How does Botox work? Botox is botulinum toxin, a neurotoxin produced by the bacteria that causes botulism. The toxin is purified and used in tiny doses in specific areas to block motor muscle contractions. It wears off after about 3 months. It is common knowledge that plastic surgeons in Hollywood inject movie stars with Botox and in that circumstance the toxin paralyzes the facial muscles and eliminates frowns and lines. So, it has been known that the Botox toxin would block efferent (motor) nerve transmission but how it helped migraine has not been understood. Recent articles have discussed that Botox will block the release of a common neurotoxin, generated during the migraine process, CGRP, and this helps migraine.
What do Botox injections feel like? Patients describe the injections as like tiny pin pricks as the needle is going a shallow distance into muscles in the face, jaw, and back of head. The drug works best if given in the protocol as described above. Sometimes no migraine relief works on the first try, so it is recommended that the patient try it twice.
What are the side effects of Botox? There may be problems swallowing, speaking, or breathing. The toxin effects may appear in areas away from the injection site and may cause all over muscle weakness, double vision, blurred vision, drooped eyelids, hoarseness, change or loss of voice, or unclear speech.
What does Botox cost? Most insurance companies cover most of Botox therapy. Patients should talk to an insurance supervisor about coverage.
What is the effectiveness of Botox? Allergan, the maker of Botox, says that “some patients in company sponsored trials experienced a 50% reduction or more in headache days per month after two cycles of Botox, and more than 2 out of 3 patients showed some improvement.” Nobody else has achieved these results.
An April 24, 2012 article in the Journal of the American Medical Association headlined that Botox injections are only modestly effective for preventing migraines in the most frequent suffers. The researchers looked at 27 trials comparing Botox to placebo and four other studies comparing Botox to other migraine treatments. Botox treatment given to patients with chronic migraine or at least 15 headaches a month prevented 1.8 headaches a month more than placebo. The researchers felt that Botox was no more effective than commonly used migraine preventive drugs, didn’t work for Chronic Tension Type Headache, nor for patients with episodic migraine or less than 14 migraines a month. There also is a high placebo response with Botox use.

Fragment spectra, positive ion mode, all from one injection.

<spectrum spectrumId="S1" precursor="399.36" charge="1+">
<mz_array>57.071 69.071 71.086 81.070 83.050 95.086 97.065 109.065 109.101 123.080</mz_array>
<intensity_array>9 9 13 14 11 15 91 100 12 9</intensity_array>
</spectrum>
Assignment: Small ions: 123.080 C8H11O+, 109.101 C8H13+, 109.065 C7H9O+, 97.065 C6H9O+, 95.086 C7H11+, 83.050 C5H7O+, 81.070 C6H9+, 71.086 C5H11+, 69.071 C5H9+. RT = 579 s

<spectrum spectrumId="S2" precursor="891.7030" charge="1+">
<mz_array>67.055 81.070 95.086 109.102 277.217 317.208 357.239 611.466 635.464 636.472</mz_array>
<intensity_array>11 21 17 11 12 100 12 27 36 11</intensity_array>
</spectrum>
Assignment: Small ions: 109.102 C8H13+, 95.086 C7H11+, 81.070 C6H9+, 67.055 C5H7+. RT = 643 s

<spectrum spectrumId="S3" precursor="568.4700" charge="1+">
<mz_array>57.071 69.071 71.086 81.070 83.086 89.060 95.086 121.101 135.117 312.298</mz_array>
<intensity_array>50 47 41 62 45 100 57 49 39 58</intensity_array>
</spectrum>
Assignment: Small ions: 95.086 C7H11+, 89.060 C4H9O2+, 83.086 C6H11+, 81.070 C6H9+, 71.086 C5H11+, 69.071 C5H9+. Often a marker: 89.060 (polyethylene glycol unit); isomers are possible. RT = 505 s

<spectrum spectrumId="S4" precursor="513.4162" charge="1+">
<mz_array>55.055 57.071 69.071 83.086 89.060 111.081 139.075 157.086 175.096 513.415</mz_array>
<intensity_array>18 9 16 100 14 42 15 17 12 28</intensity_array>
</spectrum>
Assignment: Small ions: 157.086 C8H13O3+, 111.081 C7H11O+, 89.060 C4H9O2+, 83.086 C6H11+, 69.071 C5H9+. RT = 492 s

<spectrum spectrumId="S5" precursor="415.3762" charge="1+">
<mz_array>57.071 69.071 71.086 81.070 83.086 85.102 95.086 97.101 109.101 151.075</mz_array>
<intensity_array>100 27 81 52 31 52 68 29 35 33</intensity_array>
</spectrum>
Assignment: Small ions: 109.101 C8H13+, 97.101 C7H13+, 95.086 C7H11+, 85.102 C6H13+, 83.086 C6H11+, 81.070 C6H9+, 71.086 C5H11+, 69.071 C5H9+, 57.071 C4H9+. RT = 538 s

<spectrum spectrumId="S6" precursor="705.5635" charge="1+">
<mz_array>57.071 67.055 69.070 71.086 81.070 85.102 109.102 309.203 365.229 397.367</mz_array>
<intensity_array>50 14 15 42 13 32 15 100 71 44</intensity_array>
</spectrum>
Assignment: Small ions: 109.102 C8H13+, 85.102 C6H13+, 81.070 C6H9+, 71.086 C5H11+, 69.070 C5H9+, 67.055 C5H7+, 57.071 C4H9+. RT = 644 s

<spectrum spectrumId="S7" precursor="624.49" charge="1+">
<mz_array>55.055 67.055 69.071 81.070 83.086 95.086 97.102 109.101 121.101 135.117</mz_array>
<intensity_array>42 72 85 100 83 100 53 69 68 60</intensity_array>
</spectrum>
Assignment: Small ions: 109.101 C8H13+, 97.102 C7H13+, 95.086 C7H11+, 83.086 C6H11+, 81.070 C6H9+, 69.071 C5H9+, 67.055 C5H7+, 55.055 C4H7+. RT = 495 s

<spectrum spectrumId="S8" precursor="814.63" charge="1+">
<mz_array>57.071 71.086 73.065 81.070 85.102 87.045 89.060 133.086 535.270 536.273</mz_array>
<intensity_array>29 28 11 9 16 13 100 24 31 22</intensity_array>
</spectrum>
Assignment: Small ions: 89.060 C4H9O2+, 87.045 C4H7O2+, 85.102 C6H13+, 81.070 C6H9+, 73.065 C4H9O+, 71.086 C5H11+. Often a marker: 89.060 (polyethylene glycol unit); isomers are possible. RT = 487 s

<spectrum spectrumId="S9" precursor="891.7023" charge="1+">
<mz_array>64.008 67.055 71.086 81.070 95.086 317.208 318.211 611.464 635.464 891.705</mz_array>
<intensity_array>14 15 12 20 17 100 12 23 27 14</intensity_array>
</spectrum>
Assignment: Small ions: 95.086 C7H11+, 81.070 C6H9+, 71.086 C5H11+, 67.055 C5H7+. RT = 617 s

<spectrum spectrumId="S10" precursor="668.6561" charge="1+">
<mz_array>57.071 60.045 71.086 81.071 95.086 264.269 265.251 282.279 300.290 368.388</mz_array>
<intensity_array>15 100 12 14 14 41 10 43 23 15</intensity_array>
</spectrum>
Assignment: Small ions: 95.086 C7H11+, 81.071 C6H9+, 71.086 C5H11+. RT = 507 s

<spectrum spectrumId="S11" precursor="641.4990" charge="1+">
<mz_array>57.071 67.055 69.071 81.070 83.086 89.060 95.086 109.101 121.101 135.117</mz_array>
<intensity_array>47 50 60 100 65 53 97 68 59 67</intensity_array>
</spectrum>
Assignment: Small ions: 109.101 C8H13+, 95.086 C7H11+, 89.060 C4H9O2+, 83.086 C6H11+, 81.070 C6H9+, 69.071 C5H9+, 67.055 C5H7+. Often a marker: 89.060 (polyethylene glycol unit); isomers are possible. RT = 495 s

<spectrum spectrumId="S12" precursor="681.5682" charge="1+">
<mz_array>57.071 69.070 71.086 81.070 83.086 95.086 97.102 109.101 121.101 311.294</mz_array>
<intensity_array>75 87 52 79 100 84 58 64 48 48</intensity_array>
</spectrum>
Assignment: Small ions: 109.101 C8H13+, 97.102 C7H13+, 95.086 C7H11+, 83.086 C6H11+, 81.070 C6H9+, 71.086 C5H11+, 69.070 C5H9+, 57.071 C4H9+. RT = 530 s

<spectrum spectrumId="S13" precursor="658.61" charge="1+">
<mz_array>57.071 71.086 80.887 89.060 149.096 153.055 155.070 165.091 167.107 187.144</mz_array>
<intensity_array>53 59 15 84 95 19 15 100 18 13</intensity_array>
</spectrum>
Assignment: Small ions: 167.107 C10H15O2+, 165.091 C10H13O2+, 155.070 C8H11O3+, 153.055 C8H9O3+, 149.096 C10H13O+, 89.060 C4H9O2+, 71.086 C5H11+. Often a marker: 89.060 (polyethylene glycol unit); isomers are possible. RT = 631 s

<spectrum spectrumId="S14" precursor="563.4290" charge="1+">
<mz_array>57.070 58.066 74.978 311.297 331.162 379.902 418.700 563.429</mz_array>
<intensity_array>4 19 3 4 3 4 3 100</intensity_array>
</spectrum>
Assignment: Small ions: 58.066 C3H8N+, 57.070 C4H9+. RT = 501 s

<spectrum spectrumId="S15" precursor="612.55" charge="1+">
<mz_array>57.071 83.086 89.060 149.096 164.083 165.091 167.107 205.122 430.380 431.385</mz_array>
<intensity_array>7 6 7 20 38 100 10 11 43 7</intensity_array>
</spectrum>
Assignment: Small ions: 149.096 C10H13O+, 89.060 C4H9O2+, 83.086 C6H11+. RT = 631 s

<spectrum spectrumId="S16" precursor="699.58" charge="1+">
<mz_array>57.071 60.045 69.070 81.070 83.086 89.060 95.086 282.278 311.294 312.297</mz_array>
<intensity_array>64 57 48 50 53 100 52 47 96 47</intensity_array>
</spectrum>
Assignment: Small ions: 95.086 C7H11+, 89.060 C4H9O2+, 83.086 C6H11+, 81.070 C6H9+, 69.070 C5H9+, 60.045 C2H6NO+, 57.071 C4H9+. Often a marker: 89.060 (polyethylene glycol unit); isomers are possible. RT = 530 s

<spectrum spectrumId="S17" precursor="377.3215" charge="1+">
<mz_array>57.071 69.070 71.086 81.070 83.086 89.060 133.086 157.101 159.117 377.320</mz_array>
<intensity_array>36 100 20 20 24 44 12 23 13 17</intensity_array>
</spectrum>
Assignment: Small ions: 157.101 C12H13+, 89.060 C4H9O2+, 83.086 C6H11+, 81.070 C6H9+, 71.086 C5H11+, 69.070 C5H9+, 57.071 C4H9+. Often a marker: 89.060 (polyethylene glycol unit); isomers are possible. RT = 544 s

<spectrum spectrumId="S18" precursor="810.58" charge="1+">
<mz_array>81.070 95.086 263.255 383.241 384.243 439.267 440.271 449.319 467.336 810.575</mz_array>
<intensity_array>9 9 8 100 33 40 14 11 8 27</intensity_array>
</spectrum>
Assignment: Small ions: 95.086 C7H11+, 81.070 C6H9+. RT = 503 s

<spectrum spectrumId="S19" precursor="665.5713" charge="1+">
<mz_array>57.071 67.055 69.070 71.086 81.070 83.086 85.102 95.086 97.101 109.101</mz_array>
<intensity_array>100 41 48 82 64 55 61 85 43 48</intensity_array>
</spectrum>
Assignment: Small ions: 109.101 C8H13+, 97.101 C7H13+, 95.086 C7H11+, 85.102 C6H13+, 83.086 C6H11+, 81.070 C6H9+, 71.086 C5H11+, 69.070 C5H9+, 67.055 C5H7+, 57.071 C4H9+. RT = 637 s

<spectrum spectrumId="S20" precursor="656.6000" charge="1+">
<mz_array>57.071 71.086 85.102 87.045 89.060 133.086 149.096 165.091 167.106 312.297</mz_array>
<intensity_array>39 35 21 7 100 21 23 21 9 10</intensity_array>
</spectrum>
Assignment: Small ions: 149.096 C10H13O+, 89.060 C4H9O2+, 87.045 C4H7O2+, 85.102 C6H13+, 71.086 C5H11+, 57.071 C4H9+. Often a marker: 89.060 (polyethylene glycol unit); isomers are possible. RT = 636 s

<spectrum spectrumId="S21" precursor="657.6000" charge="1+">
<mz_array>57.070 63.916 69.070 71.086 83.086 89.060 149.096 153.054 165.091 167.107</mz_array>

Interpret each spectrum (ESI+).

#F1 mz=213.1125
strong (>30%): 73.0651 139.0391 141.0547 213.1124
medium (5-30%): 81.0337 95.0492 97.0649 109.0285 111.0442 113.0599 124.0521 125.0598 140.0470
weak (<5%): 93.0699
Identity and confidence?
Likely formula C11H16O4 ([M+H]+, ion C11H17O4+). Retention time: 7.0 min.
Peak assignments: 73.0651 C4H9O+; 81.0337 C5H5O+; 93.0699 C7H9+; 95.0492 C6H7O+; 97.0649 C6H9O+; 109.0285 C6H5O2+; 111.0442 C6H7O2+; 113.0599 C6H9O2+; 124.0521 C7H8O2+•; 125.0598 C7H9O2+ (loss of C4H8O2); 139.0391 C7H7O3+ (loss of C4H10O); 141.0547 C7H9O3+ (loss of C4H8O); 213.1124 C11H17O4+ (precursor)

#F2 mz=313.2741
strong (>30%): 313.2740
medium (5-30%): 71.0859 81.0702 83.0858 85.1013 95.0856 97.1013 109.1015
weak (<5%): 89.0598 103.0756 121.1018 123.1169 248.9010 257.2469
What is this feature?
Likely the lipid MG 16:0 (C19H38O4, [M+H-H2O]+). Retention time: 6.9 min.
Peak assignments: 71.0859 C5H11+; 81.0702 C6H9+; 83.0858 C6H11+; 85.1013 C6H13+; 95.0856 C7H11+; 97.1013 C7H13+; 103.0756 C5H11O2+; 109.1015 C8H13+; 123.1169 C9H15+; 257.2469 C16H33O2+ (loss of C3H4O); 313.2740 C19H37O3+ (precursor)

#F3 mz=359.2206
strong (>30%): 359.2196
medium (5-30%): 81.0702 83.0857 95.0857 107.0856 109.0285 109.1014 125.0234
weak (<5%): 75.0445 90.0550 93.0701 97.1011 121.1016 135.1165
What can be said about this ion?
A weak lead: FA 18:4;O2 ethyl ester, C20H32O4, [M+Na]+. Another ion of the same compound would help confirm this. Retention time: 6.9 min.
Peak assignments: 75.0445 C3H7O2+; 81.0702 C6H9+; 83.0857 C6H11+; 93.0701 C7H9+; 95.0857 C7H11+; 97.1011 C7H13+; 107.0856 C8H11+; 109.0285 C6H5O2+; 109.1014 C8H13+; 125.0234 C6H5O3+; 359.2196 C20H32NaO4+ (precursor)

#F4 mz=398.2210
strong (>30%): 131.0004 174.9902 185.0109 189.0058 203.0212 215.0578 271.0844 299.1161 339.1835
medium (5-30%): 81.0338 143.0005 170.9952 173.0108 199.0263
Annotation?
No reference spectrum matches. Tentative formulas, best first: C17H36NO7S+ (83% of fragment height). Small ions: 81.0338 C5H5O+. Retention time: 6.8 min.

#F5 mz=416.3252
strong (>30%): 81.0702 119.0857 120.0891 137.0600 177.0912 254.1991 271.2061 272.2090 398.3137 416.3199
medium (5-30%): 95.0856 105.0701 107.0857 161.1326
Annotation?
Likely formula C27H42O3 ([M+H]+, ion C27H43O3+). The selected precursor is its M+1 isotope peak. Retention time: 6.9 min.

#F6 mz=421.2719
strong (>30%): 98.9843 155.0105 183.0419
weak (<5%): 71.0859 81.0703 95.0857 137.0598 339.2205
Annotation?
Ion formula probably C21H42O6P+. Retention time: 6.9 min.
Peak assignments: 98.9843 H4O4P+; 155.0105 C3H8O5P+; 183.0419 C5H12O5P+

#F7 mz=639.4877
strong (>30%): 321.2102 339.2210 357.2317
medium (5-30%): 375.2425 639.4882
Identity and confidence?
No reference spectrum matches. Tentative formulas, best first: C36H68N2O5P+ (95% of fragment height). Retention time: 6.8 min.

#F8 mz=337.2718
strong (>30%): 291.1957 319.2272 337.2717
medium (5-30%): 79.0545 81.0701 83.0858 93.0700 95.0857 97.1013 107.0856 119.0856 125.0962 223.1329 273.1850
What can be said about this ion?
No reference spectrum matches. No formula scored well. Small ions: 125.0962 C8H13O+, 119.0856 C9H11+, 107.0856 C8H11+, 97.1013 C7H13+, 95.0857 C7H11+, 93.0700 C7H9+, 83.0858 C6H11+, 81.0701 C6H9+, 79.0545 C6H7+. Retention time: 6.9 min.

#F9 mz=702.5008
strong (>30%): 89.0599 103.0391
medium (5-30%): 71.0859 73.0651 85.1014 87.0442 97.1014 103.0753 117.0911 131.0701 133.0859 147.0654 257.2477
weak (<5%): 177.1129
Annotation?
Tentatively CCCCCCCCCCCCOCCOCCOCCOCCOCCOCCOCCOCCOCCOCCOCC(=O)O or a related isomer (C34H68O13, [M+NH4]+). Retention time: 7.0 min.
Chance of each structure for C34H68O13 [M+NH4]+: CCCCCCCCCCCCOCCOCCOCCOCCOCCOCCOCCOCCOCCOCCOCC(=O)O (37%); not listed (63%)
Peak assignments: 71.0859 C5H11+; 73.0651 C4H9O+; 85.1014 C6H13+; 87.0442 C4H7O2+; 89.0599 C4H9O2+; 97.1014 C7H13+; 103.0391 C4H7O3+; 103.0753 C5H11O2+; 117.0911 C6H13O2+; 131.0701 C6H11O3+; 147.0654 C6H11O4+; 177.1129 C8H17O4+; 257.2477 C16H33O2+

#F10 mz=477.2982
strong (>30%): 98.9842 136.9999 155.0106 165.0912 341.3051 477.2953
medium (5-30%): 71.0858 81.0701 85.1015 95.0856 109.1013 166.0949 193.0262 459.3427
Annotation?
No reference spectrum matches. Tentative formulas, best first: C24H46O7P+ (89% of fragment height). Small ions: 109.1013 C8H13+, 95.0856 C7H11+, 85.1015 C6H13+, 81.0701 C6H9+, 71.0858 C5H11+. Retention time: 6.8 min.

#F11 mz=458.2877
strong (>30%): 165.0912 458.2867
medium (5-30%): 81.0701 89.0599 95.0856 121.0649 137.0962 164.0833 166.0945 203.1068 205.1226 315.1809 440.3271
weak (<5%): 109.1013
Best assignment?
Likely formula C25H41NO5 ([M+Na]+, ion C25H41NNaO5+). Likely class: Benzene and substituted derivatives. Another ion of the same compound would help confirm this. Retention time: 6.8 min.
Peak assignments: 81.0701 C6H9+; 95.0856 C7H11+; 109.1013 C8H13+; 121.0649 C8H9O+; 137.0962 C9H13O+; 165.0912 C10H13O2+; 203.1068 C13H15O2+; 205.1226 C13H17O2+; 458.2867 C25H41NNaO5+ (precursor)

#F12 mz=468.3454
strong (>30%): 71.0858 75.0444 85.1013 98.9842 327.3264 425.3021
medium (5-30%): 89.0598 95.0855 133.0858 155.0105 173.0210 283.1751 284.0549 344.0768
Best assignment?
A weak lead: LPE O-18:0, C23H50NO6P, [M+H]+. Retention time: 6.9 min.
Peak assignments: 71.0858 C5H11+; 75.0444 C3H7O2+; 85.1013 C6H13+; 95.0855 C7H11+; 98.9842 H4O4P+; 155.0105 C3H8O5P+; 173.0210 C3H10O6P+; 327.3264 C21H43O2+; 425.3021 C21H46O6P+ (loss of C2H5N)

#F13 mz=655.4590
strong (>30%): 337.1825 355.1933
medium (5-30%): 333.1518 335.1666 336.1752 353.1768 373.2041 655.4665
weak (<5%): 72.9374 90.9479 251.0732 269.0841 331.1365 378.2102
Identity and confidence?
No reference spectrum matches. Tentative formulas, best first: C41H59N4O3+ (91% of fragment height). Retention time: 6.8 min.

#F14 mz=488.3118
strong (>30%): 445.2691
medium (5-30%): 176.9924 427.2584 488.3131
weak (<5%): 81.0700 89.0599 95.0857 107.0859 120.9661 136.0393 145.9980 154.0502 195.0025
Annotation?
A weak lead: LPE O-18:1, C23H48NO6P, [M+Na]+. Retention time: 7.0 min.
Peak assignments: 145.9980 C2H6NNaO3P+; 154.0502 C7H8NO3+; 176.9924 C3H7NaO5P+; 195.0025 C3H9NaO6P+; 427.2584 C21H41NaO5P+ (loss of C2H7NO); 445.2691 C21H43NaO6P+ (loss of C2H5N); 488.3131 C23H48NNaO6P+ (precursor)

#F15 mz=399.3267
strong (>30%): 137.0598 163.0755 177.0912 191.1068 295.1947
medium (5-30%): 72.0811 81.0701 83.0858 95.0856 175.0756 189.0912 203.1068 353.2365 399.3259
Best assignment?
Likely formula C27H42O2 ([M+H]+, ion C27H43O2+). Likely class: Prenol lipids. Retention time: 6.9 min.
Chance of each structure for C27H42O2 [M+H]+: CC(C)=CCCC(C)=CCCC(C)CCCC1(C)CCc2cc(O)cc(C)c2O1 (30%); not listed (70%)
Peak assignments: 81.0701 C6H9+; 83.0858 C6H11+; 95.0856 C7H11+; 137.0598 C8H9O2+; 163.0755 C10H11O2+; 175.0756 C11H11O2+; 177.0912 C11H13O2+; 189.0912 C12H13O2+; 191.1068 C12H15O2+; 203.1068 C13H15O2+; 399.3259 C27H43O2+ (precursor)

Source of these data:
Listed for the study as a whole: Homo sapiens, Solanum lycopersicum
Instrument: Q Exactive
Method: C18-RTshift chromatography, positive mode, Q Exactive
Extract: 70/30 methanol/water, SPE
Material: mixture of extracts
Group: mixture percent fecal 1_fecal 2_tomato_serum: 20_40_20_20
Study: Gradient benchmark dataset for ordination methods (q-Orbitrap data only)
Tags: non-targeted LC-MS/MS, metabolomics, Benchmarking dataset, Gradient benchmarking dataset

Satnam Niijar MD, a headache specialist at Johns Hopkins University School of Medicine said “the research analysis will surprise few clinicians working in the field. This review emphasizes that most patients experience modest benefits, but we already knew that."
What are other problems using Botox for chronic migraine? 80-90% of patients with chronic migraine are overtreating with over the counter analgesics, caffeine, opioids, or butalbital. That causes chronic migraine due to medication overuse headache. This syndrome used to be called “rebound headache.” See the articles at www.doctormigraine.com/categories/medication overuse headache.
When I see these patients for a second opinion, and they are already on Botox, but they're not doing well, I discover that they many have not been educated regarding how taking too much medication can cause headache
The International Classification of Headache criteria for medication overuse headache are:
Triptans or Ergotamine intake >10 days/month (like sumatriptan)
Non-opioid simple analgesics >15days/month (like Tylenol, caffeine, or Advil)
Opioids or Analgesics combined with barbiturates >10days/month
A recent patient I saw was getting Botox and taking hydrocodone from the same doctor. In my opinion patients should be educated about medication overuse headache and detoxed before Botox is ever considered. Most of these patients pass right on into episodic headache and do well.
For good migraine treatment consider:
Do the migraine lifestyle. No caffeine, three meals a day, aerobic exercise 3-4 days a week for 20-30 minutes, set your sleep cycle to be the same, don’t nap or oversleep, deal with stress, and don’t overtreat with over the counters, NSAIDs, caffeine, or triptans more than 2 days a week. Don’t use opioid narcotics or butalbital at all.
Get on a migraine preventive drug. For Chronic or episodic migraine-the new CGRP antibody drugs—Aimovig, Ajovy, or Emgality.
Limit all headache medication to no more than 2 days a week, except maybe DHE or timolol eye drops. Again, don't take opioid narcotics or butalbital.
Good luck with this.
Britt Talley Daniel MD